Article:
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Slash the phone bill with VoIP 13 Nov 2019

VoIP offers benefits not available on the normal telephone system. One of them is an ability to convert a message to an email. If you check your messages regularly during the day, this can be very handy.

The phone bills keep coming in regularly, and like all bills, you wonder if technology can help you cut your costs.

You might have heard of VoIP, an acronym for voice over internet protocol. It’s a technical term for phone calls via the internet. But it’s a lot more, too.

So is it worth investigating as an option to replace your old phone line, is it as cheap or “free” like they say, and has the technology developed enough to make it worth taking up now?

The answer is probably yes to all. But before you move to adopt it yourself, here’s some information that might help you make a decision.

VoIP is certainly great technology. It’s been described as the most successful of the past decade. So it’s well advanced and there are plenty of providers keen to hook you up.

There are three ways of hooking up to VoIP:

1  Computer to computer or smartphone to smart phone. This only works where both people are using the same service. It can be free.

2  Attaching an analogue telephone adapter to a standard phone.

3  Throwing out your old telephones and buying IP phones.

To give you an idea of savings, a small business transferred the phones at home and at work to VoIP. The first thing that happened was the owner was able to get rid of a telephone line because the VoIP system could take inwards and outward calls at the same time. He then only needed internet for home and work costing $148 inclusive of GST, plus his monthly fee to the VoIP provider of $25 plus a little more if he made too many telephone calls in the month.

It is working out at about $30 a month GST inclusive.

That’s $178 a month compared with almost $300 previously. On a cost basis only, VoIP has to be worth considering.

In this case the customer bought new telephones. He needed two base stations and a couple of extensions as a minimum, but he decided to add a few more for convenience, costing a total of about $1000. As you can see, he recovers this money well within one year.

One small problem. He bought both corded phones and cordless phones. If you buy a corded phone you have to be able to connect it to the internet, which is not just a case of plugging it into a jack point. This might cost more to sort out than choosing the slightly more expensive cordless phone. His supplier agreed to a swap and payment of the difference in price.

VoIP offers benefits not available on the normal telephone system. One of them is an ability to convert a message to an email. If you look at your messages regularly during the day, this can be very handy. How often do you forget to see if any messages have been left on your phone? In addition, you don’t have to put up with the telcos’ verbal diarrhoea before you can access your message when you use VoIP. You get it instantly. Think of the advantage if you go on holiday of being able to get your telephone messages on the internet.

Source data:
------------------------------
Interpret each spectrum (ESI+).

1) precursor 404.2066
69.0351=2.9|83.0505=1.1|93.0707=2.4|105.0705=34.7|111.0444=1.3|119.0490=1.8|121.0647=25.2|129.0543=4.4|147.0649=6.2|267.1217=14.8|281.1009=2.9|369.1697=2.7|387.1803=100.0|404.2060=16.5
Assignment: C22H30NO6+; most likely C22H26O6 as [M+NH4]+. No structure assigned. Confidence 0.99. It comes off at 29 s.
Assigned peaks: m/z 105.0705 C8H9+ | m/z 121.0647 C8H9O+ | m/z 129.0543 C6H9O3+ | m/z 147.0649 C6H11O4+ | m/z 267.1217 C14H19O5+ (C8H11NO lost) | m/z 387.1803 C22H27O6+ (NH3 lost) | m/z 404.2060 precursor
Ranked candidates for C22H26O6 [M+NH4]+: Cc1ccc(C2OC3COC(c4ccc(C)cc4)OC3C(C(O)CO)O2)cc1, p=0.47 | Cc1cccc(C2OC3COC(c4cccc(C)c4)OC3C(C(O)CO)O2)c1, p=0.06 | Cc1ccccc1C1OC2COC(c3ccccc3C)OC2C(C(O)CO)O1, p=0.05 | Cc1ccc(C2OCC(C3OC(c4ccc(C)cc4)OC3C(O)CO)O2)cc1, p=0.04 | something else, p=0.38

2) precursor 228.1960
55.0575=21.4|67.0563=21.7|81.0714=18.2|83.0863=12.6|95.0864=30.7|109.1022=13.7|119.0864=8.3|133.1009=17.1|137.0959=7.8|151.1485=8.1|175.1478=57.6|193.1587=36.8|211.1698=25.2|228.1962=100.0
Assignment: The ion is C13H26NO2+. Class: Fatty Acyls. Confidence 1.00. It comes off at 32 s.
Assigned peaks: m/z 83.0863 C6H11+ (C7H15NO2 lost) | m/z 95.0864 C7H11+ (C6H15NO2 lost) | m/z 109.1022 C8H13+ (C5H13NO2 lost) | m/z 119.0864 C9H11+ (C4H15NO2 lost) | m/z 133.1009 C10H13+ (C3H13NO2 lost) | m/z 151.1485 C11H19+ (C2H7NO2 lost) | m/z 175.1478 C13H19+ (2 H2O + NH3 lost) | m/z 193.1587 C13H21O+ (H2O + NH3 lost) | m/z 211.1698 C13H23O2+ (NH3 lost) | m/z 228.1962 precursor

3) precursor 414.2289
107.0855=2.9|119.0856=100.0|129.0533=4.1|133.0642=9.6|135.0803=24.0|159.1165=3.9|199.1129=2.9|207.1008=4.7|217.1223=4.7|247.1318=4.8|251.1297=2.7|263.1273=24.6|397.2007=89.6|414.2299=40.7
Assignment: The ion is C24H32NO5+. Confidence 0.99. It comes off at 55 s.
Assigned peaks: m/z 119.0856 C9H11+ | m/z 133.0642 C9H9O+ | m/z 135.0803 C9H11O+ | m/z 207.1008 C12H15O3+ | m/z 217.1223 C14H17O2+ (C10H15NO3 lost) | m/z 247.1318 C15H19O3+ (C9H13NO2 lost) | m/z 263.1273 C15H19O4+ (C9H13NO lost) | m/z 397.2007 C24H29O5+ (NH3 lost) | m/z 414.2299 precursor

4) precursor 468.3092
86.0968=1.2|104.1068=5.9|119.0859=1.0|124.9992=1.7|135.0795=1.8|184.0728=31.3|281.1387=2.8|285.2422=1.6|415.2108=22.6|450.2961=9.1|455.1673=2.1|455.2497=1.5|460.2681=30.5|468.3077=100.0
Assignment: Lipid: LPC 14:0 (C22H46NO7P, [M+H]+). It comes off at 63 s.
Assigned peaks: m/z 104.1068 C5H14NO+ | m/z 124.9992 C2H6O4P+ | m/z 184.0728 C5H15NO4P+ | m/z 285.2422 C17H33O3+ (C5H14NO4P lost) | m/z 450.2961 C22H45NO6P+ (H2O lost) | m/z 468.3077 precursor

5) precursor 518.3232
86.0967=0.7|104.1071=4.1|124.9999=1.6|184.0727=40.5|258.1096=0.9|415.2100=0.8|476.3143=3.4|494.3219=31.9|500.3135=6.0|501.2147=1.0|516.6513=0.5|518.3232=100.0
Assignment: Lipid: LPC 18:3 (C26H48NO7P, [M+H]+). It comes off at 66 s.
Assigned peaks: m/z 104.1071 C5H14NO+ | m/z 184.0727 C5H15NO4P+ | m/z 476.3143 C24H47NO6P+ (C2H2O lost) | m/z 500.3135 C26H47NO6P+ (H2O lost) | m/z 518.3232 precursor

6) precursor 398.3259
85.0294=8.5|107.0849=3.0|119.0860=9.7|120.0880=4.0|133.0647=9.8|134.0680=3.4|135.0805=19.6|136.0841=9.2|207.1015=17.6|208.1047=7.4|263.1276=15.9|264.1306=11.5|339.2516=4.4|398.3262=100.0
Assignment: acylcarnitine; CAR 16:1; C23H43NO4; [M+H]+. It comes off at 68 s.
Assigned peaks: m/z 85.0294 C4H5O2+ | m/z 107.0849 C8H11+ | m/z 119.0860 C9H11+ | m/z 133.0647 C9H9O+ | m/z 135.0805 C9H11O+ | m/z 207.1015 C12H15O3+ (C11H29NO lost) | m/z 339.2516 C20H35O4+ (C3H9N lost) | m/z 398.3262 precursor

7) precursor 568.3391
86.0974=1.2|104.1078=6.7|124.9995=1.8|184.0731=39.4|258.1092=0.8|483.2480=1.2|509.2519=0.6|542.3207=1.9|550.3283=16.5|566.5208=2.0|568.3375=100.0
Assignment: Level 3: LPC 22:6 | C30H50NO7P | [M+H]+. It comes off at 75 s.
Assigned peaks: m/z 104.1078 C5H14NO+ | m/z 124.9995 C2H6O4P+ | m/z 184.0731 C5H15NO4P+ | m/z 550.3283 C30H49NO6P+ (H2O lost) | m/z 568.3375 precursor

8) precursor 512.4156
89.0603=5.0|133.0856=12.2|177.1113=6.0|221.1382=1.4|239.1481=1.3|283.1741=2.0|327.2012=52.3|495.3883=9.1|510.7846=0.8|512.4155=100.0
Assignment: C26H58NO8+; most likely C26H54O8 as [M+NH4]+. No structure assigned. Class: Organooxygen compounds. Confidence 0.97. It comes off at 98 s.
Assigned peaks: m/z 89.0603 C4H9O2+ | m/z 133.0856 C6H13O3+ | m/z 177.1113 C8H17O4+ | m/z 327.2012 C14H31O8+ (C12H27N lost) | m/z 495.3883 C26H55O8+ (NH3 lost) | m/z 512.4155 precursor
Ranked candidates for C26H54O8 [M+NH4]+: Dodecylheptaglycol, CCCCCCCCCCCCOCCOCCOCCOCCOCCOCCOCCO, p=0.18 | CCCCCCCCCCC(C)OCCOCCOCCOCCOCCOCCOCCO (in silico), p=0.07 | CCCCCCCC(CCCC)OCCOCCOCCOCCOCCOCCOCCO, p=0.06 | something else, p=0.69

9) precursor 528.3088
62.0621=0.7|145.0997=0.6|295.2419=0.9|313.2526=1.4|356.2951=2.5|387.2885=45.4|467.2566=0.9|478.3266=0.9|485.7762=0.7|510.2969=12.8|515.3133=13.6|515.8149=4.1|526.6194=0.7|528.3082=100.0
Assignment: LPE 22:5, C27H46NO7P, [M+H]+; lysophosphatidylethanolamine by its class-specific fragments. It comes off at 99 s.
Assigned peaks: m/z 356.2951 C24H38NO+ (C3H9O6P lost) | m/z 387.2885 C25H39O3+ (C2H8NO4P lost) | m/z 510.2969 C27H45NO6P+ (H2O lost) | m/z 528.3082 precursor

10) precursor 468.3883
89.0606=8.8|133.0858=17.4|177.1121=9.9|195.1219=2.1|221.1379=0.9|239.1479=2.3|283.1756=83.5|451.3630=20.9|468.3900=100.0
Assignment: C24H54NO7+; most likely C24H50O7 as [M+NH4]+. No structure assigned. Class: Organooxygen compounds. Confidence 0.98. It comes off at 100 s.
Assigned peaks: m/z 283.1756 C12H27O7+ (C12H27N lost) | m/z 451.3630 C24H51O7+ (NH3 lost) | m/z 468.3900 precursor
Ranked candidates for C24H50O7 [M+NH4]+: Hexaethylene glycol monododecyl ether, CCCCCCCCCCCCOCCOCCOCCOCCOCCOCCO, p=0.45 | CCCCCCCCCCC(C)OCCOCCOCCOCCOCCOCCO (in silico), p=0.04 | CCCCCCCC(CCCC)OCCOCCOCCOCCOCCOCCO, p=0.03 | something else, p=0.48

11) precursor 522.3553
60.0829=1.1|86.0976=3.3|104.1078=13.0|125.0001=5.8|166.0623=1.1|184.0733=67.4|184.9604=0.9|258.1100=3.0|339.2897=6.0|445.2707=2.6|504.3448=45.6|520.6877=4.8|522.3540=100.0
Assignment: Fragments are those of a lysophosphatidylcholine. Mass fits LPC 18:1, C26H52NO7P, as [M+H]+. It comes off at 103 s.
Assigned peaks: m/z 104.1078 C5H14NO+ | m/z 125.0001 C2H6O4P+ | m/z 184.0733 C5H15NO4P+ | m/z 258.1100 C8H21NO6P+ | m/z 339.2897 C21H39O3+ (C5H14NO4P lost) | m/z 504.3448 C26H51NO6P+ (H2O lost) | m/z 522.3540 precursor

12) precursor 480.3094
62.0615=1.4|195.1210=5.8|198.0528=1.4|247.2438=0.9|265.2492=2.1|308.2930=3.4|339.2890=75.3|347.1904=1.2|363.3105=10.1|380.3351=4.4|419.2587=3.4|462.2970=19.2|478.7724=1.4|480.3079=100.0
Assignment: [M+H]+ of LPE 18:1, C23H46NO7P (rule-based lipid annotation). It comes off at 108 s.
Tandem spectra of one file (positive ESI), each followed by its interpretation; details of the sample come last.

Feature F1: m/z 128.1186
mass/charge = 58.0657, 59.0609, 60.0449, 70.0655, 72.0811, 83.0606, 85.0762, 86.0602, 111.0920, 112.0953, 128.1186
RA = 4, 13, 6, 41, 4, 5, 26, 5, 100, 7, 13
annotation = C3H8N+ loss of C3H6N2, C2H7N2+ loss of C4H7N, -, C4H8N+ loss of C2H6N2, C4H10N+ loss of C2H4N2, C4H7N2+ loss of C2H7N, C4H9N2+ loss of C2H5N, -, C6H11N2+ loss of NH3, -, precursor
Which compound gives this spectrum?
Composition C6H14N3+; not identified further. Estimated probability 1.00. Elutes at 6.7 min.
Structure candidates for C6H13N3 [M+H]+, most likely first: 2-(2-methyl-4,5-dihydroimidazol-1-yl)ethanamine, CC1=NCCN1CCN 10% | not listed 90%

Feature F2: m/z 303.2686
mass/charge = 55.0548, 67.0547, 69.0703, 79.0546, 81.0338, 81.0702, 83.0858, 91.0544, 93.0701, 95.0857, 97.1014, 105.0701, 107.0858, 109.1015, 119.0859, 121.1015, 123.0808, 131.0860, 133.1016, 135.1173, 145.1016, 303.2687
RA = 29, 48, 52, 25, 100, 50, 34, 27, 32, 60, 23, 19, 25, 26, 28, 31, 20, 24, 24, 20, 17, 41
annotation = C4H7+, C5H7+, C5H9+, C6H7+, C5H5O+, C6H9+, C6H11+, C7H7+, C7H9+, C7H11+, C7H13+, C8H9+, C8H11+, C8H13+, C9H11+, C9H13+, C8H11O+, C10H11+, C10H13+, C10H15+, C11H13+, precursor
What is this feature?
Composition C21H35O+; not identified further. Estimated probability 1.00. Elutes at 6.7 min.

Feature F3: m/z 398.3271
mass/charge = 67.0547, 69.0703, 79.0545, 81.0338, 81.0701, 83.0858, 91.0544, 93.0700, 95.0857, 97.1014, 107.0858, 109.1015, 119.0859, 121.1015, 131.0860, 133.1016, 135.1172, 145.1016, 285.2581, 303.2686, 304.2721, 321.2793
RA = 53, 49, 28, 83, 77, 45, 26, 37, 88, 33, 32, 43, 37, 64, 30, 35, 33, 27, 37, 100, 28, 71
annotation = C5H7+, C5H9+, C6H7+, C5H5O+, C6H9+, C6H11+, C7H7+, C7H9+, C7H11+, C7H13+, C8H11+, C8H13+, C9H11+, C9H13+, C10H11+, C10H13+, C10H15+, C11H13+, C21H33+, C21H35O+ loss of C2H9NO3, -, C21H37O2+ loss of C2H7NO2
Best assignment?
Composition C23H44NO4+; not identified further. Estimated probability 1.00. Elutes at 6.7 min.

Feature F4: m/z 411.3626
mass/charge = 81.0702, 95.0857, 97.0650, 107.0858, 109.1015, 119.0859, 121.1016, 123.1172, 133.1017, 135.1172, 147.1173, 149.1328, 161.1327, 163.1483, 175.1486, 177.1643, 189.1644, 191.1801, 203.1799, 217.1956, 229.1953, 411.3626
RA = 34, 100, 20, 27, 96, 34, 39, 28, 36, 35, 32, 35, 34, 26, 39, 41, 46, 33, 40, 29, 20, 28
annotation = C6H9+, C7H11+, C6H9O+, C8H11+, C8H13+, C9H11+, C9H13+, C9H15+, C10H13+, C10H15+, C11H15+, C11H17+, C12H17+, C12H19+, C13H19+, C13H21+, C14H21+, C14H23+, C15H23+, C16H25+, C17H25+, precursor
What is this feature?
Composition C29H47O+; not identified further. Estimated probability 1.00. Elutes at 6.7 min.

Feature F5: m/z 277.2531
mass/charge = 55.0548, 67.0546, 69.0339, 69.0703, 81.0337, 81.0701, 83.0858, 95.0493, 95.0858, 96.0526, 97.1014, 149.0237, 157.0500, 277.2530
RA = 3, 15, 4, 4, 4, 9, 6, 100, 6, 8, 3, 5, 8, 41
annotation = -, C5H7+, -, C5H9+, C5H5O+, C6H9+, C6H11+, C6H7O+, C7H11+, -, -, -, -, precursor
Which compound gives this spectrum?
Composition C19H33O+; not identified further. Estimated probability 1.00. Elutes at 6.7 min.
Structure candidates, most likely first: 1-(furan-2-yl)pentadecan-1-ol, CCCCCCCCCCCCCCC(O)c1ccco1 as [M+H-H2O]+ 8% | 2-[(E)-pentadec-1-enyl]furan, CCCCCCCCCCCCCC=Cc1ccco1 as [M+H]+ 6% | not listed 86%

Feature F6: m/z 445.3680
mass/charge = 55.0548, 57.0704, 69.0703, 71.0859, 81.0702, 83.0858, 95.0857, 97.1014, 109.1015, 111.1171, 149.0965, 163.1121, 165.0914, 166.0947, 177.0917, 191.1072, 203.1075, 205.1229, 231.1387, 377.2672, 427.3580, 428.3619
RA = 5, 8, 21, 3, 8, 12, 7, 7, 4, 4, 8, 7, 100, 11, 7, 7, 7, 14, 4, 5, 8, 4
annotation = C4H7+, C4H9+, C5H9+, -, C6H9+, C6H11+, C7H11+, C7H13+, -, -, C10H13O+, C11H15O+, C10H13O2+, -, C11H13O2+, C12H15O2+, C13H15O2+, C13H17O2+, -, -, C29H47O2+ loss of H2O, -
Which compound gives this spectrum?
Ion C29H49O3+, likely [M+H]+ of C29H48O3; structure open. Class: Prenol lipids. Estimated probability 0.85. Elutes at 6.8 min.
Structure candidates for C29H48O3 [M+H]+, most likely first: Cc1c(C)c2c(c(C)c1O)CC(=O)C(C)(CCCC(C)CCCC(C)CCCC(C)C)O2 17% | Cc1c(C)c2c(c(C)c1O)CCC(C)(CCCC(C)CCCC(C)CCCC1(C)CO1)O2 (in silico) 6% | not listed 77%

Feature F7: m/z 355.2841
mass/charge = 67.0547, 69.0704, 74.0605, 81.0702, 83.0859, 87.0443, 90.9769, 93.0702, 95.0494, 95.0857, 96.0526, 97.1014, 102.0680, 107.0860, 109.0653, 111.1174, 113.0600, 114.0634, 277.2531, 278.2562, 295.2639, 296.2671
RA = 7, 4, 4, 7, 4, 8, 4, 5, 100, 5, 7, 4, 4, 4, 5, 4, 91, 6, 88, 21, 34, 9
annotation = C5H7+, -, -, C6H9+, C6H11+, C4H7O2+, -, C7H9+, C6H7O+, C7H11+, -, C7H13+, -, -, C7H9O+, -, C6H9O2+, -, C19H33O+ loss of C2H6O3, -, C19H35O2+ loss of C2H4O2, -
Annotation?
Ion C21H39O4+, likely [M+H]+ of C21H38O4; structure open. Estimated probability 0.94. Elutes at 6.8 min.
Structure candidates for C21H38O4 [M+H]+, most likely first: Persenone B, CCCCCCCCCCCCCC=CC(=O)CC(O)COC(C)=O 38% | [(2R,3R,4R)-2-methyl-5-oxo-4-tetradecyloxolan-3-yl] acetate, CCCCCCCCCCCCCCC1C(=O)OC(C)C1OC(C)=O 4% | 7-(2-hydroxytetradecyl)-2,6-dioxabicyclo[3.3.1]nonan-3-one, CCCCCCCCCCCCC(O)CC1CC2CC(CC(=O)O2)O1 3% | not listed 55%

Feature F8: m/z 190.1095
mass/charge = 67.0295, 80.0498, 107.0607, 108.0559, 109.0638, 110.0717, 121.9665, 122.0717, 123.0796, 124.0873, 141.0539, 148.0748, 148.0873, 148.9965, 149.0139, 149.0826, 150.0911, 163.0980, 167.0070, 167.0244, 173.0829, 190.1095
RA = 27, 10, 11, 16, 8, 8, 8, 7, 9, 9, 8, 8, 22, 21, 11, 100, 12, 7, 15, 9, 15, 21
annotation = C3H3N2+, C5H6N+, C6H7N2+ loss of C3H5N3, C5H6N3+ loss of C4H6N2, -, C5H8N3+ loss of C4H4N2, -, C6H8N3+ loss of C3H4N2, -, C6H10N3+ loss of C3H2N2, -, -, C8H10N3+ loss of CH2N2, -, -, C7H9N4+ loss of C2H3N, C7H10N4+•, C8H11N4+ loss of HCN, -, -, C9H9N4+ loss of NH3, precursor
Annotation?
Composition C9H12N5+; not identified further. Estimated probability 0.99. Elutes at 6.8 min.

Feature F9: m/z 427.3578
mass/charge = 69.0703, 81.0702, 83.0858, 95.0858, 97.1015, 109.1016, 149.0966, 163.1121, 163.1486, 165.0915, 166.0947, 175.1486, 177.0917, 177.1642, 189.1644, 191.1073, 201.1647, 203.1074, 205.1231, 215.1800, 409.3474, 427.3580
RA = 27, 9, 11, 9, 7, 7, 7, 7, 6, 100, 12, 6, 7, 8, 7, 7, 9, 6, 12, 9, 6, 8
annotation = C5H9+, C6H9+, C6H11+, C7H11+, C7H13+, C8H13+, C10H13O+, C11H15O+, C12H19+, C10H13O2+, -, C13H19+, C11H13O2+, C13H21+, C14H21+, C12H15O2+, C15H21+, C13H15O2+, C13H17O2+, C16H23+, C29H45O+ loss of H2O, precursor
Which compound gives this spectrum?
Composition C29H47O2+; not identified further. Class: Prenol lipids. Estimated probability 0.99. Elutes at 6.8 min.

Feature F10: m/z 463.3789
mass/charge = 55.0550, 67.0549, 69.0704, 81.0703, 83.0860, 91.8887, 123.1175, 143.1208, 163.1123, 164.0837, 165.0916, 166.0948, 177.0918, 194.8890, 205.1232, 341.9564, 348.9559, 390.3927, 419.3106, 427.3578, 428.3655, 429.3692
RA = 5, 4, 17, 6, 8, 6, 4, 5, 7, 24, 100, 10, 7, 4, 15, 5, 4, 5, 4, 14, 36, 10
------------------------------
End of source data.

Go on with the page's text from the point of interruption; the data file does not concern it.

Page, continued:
You can redirect calls much more easily using VoIP. For example, suppose you have a small office with just a secretary. You can access the office telephone system from your home. This means if the office is closed you can redirect calls either to your home or to your cell phone without having to go anywhere near work.

The switchover was almost seamless. The only thing which went wrong is that the telco insisted on making the switchover in the morning instead of late afternoon as arranged.

And what about clarity? It’s brilliant according to this user.

Suppliers have their various contract terms. For this customer, there’s no ongoing contract. He’s free to change suppliers at any time.

Communication with employees on the road is easy and talking to family overseas is cheap – and fun. That’s because VoIP allows you to also share messages and make video calls in real time, with multiple people.

One of the downsides is privacy and security, which can still be a factor. Like many advances, privacy often comes after the technology, so there’s probably still work to be done.

The best advice is to do your research on VoIP. Talk to other users and the experts. It’s likely that VoIP will totally replace the old phone service within the next 10 years, so now seems a good time to adopt it.

If you are removing your landline and retaining Internet, we have heard some providers might ask for a month’s notice of the change. It seems this helps to get the billing right.

 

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